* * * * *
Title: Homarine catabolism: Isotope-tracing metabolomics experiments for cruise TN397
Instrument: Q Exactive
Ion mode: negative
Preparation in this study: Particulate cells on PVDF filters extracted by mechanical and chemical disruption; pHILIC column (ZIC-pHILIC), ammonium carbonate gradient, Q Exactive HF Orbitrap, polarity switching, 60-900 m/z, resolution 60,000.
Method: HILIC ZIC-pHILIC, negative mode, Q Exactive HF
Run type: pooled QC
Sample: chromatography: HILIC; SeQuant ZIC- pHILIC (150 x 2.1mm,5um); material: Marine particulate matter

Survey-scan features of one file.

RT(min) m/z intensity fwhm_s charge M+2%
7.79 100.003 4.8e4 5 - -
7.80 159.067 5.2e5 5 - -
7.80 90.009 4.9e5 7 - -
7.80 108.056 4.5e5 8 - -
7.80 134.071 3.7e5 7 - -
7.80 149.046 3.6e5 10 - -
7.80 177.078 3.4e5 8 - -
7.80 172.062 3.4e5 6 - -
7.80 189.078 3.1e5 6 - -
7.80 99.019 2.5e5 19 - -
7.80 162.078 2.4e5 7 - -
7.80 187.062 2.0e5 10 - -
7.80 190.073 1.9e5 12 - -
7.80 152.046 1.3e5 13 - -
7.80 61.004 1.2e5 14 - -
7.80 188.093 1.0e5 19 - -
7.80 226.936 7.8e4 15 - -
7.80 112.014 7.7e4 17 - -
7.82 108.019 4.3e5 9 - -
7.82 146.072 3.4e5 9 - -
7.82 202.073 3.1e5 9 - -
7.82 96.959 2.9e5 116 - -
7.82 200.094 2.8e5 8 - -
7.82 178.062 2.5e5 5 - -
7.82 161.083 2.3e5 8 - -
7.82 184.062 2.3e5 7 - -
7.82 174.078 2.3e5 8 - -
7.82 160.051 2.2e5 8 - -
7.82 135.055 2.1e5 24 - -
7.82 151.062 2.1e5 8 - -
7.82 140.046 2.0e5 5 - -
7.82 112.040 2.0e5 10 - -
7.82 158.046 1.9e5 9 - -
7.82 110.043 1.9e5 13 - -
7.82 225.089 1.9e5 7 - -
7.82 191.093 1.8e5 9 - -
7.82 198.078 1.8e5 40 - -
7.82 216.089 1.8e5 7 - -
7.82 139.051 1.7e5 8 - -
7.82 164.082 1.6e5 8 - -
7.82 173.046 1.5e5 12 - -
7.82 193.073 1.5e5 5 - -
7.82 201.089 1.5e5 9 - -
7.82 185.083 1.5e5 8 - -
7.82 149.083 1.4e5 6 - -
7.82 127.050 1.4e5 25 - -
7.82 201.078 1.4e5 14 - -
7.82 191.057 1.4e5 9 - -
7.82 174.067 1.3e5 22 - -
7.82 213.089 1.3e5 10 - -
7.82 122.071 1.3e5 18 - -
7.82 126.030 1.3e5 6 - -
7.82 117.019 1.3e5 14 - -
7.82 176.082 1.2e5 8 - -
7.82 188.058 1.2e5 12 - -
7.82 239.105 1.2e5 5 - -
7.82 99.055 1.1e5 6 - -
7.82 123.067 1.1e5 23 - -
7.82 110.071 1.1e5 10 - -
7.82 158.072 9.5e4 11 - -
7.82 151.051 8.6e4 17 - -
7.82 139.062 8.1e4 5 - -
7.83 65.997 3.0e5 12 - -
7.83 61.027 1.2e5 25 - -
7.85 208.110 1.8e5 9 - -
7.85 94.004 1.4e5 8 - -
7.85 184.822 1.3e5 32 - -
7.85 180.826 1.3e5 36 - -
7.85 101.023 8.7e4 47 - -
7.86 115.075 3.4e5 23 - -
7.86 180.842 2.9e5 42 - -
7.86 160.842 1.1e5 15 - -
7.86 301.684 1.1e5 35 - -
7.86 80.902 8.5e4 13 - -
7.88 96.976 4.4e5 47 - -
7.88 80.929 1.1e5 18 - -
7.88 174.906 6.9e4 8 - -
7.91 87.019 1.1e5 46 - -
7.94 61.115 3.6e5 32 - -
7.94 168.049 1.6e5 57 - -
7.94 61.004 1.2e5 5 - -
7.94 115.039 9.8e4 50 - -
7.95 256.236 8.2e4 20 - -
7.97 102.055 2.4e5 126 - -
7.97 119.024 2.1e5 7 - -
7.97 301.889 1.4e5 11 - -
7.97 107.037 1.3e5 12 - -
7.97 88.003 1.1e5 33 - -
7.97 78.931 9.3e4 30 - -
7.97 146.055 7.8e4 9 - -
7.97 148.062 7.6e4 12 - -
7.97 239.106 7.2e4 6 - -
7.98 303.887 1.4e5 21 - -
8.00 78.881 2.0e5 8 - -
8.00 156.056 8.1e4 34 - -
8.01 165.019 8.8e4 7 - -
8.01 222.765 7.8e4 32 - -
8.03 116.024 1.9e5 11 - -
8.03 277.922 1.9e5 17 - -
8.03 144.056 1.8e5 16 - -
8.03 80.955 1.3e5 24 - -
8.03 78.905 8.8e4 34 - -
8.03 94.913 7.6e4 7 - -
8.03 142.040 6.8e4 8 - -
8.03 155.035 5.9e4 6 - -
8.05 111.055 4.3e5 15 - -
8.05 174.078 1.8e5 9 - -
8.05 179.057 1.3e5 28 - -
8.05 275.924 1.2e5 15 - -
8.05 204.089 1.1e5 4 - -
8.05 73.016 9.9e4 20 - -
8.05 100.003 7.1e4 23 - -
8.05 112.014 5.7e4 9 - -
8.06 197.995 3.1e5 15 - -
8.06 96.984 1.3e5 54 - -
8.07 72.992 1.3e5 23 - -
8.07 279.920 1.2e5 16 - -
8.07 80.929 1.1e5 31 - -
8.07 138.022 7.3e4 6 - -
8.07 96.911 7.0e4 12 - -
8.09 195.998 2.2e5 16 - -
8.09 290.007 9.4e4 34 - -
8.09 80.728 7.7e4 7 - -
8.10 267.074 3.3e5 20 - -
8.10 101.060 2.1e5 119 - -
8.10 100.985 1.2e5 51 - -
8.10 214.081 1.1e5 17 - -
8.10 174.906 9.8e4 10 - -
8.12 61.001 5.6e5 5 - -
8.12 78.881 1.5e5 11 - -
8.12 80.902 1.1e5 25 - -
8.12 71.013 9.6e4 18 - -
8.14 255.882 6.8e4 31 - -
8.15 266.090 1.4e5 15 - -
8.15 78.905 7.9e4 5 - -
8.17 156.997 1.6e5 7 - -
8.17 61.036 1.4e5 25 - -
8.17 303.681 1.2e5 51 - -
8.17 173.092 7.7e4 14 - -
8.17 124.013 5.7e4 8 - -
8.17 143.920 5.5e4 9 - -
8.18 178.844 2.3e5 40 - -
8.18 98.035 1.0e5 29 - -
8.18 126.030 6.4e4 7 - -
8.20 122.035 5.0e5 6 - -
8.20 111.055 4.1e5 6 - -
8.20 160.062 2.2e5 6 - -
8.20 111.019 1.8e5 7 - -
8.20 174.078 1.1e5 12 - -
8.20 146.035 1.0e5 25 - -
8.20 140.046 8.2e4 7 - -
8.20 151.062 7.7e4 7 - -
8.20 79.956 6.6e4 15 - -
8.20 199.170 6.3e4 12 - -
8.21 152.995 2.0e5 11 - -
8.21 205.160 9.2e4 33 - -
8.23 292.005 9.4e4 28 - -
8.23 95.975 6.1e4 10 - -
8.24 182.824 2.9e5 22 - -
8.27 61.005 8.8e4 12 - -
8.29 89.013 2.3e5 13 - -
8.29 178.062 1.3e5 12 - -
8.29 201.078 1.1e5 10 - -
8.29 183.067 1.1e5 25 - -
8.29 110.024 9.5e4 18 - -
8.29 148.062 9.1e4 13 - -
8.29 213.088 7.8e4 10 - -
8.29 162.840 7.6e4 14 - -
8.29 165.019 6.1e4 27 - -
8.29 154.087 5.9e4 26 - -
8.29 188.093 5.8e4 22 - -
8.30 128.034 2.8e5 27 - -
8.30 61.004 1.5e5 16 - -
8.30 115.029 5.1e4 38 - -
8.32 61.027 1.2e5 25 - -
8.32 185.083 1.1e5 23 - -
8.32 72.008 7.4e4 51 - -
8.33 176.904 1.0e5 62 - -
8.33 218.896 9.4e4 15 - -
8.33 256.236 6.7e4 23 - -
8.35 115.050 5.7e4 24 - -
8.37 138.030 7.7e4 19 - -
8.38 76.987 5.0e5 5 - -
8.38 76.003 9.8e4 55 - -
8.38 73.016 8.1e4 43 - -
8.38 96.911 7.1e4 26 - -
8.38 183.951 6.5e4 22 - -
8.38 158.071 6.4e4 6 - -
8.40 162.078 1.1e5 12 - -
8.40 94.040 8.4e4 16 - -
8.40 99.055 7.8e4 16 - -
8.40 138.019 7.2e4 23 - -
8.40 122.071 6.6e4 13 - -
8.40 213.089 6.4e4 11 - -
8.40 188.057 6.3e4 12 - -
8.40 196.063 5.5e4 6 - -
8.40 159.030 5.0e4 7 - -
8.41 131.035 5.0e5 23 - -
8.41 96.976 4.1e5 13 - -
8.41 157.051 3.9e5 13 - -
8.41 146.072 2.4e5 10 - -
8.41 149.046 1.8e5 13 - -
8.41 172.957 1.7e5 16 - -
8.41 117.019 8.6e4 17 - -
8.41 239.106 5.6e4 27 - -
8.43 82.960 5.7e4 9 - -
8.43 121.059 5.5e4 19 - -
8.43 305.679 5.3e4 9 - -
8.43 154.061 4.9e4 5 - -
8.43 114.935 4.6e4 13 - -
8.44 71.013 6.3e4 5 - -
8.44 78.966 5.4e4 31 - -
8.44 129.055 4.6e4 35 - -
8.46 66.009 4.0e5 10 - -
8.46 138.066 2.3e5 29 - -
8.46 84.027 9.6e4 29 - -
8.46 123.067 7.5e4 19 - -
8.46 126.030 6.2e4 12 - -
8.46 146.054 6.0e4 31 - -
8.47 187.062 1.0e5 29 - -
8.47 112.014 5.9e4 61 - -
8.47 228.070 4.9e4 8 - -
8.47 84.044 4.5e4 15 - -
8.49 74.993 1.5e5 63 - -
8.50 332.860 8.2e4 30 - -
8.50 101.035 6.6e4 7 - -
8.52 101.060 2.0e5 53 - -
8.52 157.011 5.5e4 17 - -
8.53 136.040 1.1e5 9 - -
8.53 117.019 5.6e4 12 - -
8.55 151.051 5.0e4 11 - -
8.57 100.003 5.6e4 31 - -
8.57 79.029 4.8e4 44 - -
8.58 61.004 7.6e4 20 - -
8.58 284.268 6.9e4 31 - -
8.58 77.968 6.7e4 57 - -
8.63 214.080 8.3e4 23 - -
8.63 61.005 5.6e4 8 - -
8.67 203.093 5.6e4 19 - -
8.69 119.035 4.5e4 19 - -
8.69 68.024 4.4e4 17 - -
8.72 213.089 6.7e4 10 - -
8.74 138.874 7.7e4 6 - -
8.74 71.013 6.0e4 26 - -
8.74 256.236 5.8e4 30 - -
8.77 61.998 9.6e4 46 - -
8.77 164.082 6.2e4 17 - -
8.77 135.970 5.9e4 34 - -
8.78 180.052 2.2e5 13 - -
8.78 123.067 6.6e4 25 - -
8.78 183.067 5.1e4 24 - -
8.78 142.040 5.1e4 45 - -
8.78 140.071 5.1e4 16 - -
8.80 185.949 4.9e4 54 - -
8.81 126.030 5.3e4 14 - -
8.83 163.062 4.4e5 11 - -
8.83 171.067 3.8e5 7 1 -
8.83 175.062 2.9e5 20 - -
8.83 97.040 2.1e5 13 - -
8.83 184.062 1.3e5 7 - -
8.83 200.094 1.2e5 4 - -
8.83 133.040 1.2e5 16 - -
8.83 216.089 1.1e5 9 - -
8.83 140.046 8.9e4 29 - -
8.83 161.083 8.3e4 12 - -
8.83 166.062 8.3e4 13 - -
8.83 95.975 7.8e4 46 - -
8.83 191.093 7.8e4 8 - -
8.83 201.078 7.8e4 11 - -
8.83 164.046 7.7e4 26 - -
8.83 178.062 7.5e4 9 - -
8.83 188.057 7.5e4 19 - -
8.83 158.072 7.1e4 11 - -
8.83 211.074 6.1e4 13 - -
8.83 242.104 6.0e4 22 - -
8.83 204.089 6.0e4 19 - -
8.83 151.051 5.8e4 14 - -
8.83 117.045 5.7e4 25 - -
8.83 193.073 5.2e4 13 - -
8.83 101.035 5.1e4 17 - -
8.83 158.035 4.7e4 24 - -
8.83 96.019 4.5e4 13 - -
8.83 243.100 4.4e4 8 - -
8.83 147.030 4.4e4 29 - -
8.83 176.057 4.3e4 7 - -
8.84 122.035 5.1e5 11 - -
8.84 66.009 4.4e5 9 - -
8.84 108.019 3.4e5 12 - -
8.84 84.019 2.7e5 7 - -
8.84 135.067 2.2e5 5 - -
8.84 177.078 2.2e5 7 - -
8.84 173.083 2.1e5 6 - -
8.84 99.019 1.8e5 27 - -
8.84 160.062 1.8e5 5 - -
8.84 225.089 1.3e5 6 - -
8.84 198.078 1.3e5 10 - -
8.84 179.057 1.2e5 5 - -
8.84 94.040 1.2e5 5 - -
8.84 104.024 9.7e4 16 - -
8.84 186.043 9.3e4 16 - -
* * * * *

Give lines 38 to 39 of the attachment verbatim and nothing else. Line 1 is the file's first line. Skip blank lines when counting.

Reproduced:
7.82 135.055 2.1e5 24 - -
7.82 151.062 2.1e5 8 - -